lawsuit. See Landing Council of Co-Owners v. Fed. Ins. Co., No. H-CV-12-2760, 2013 WL
4787954 (S.D. Tex. Sept. 9, 2013) (Miller, J.) (the “First Coverage Lawsuit”).
In the First Coverage Lawsuit, the Council alleged that Federal wrongfully denied coverage
for the Council’s defense of the Underlying Lawsuits. Id. Federal moved for summary judgment,
arguing that the property damage exclusion in the Policy precluded coverage for all of the
Underlying Lawsuits. Id. The court held that Federal had a duty to defend in one of the three
Underlying Lawsuits filed against the Council, the Bull Capital Lawsuit.2 Id. The court found that
the property damage exclusion did not apply to the claims of breach of fiduciary duty and failure to
make assessments for common expenses, because these claims appeared to have arisen
independently of the hurricane property damage. Landing Council, 2013 WL 4787954, at *7–8.
For the purposes of the parties’ cross-motions for summary judgment, the parties stipulate
to documents in an appendix which can be found in Dkt. 22, Exs. 3–10. The court will cite to these
documents as they are numbered in the appendix.
Cause No. 2010-58056, Bull Capital Company, et al. v. The Landing Council of CoOwners, et al. in the 190th Judicial District Court of Harris County, Texas.
Following the court’s ruling in the First Coverage Lawsuit, the parties settled. Dkt. 13. But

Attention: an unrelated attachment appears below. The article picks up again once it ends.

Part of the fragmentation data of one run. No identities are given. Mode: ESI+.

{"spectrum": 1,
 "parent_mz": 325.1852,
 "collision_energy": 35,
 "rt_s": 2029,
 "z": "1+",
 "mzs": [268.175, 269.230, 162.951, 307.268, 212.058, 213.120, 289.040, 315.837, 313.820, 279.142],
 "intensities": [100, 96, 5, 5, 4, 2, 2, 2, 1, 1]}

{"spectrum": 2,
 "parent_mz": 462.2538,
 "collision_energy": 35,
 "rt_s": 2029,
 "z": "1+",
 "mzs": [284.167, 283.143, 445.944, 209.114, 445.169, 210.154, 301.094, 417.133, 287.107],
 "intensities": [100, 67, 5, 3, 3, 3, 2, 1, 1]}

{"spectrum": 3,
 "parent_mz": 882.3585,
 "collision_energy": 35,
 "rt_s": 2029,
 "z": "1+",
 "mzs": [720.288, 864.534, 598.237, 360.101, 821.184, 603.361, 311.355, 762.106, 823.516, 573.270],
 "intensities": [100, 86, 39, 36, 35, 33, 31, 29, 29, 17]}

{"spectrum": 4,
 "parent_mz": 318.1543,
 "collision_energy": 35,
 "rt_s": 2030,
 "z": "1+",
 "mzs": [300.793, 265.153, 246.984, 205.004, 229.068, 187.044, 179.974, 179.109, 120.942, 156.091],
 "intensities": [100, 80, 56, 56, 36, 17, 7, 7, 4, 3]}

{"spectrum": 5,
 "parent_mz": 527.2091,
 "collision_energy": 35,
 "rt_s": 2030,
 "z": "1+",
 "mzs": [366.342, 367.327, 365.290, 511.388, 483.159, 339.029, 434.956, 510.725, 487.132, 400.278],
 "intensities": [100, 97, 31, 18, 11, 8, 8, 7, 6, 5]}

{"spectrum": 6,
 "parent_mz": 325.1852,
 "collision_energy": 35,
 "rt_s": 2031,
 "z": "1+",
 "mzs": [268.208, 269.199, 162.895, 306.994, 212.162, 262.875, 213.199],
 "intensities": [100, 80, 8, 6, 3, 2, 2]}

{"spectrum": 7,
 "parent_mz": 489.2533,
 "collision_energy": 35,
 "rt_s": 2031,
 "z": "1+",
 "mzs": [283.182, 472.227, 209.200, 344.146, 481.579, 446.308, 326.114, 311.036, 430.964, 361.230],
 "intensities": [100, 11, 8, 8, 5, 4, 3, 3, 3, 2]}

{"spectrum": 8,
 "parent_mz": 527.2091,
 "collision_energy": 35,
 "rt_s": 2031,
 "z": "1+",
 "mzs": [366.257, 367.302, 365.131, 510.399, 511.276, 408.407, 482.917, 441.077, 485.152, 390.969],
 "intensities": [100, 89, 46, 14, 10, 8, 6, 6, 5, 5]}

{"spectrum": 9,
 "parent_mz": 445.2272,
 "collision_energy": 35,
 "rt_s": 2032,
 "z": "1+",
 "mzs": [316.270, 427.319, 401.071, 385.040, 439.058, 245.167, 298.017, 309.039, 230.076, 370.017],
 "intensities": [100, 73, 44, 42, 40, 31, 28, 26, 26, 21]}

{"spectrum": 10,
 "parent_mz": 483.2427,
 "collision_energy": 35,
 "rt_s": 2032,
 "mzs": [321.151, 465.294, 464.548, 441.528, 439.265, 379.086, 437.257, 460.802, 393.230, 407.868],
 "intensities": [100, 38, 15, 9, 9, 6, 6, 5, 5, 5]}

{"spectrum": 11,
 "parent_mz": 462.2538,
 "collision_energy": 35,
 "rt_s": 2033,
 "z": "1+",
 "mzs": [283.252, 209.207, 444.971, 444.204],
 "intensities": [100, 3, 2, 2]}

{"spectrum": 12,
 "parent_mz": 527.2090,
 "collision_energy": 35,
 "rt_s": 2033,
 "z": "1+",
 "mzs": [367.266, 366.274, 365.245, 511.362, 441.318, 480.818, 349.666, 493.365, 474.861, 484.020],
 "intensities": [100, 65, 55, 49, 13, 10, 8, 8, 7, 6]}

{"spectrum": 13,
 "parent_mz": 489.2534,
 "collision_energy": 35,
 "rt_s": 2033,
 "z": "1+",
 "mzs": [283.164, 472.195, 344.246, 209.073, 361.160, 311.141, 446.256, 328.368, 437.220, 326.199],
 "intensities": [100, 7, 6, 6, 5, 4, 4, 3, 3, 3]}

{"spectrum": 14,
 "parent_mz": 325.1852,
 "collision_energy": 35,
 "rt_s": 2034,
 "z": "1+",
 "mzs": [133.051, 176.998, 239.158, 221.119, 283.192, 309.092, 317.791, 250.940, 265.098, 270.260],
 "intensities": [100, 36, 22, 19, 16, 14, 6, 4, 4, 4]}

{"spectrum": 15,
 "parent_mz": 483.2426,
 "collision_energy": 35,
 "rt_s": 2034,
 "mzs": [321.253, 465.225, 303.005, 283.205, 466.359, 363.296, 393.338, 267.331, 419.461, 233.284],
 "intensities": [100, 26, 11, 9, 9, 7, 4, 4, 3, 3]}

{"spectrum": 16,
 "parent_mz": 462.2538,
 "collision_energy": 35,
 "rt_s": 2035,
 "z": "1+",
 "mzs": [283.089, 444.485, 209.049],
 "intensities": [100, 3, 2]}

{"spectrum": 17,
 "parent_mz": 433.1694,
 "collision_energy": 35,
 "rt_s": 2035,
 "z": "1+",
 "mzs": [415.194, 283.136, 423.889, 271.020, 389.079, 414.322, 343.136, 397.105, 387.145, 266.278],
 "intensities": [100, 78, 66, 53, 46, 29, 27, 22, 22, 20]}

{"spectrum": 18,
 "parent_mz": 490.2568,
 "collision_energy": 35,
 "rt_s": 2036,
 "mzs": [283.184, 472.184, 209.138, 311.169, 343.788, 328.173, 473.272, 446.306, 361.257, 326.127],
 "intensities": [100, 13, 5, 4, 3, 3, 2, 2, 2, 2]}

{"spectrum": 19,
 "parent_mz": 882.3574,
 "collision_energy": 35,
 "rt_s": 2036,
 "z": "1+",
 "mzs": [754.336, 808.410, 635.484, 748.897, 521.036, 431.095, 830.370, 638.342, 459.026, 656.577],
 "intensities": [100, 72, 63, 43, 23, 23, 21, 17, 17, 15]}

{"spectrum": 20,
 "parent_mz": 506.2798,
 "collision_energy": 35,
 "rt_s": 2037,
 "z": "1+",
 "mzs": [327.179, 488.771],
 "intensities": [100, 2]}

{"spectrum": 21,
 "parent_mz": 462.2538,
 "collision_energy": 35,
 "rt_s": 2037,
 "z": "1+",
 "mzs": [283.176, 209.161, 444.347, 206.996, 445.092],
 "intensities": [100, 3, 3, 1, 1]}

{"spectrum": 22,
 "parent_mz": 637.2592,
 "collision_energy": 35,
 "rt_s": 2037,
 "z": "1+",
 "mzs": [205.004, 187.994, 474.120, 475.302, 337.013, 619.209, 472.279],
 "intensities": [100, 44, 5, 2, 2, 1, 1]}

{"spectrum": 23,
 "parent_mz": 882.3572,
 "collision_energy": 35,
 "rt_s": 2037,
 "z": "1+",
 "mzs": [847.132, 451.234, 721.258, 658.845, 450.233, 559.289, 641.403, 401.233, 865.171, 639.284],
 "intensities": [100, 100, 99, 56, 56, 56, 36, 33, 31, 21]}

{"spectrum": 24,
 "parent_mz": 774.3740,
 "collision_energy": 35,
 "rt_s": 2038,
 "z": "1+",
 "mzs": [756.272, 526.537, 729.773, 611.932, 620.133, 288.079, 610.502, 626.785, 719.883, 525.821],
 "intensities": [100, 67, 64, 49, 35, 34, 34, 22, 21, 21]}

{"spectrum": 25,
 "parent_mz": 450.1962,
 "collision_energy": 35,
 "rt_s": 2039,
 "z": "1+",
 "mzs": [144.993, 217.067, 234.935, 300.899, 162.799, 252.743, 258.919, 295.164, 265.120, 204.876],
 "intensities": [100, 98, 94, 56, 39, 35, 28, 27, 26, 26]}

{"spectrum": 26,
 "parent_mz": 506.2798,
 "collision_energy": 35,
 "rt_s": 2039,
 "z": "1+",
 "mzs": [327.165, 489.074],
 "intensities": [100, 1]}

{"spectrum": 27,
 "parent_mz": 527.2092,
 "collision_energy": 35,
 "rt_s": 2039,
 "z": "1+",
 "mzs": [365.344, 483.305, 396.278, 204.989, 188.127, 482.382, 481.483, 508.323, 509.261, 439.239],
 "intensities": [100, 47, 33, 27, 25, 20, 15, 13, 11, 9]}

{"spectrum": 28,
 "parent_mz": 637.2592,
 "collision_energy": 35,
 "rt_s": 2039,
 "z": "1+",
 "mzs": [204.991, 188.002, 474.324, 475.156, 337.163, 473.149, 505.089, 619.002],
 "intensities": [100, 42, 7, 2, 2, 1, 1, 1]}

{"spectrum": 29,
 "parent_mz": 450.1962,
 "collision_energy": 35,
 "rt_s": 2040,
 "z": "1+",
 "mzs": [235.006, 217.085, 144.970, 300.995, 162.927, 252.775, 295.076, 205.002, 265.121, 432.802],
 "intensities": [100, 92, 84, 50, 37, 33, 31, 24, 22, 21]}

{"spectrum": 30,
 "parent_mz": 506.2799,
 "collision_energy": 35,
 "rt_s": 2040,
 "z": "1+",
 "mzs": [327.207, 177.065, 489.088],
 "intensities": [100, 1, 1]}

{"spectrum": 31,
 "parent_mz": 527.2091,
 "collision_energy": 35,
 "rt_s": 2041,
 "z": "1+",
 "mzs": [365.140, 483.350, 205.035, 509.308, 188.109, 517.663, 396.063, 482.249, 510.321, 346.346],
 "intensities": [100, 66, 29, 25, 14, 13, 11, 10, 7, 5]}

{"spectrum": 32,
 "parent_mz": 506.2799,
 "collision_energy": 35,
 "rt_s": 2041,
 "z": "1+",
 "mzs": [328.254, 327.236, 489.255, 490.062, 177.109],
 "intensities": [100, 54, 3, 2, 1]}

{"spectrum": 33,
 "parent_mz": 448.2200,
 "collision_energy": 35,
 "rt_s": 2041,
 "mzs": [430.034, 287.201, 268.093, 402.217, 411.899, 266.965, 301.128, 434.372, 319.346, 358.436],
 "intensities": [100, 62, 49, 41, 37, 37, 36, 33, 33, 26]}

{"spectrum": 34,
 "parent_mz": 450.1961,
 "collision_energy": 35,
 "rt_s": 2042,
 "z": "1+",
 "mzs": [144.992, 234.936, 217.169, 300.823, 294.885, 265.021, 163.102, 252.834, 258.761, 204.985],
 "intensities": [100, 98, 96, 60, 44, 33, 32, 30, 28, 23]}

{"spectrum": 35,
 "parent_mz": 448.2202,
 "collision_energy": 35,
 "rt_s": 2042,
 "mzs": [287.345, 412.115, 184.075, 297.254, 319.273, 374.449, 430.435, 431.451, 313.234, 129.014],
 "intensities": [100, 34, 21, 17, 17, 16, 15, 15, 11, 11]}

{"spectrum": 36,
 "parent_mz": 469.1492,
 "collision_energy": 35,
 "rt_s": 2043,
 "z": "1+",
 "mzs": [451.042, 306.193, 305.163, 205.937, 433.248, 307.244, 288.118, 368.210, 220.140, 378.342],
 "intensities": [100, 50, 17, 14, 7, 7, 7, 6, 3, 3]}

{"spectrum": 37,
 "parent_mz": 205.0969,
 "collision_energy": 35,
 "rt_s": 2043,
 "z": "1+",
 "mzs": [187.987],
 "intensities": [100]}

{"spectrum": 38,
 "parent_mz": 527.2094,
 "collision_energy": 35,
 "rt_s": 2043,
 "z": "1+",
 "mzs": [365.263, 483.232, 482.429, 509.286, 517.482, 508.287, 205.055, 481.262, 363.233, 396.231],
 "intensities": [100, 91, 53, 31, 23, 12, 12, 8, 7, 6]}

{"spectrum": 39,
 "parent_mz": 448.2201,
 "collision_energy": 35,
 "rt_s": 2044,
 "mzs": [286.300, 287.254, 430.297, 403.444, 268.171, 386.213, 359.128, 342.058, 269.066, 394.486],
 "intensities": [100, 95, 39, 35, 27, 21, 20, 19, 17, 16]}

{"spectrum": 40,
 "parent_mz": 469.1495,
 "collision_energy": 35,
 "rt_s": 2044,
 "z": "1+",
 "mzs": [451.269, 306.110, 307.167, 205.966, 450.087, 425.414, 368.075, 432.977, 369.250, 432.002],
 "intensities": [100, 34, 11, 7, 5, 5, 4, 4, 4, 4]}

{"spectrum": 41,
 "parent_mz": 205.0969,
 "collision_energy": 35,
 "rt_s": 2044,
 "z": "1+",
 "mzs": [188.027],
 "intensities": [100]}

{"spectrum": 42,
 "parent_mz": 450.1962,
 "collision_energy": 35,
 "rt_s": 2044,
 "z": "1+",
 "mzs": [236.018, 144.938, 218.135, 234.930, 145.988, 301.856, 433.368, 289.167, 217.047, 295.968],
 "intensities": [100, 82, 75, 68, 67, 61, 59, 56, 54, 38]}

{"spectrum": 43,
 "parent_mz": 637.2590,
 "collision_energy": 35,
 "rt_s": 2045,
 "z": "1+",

they agreed that “nothing in the settlement constituted a release or waiver of [the Council’s] right
to seek defense or coverage for any new pleadings filed in the Rafferty suit . . . or Federal’s right to
deny coverage or raise coverage defenses to such pleading.” See App. at 1. By the terms of the
settlement, the Council could still raise a claim that Federal has a duty to defend based on pleadings
filed in the remaining Underlying Lawsuits, including pleadings filed after the Second Amended
Petition in the Rafferty lawsuit3 and the counterclaims against the Council in the Lloyds lawsuit.4
Id. The state court later consolidated the Lloyds lawsuit with the Rafferty lawsuit. See App. 237–38.
On May 2, 2013, the plaintiffs in the Rafferty lawsuit filed their Third Amended Original
Petition. See App. 120–68. On May 22, 2013, the Rafferty plaintiffs filed their Fourth Amended
Original Petition. See App. 169–218. Subsequently, the Rafferty plaintiffs filed their First and
Second Supplements to their Fourth Amended Original Petition. See App. 219–236. On December
24, 2014, the Rafferty plaintiffs filed their Fifth Amended Original Petition, which contains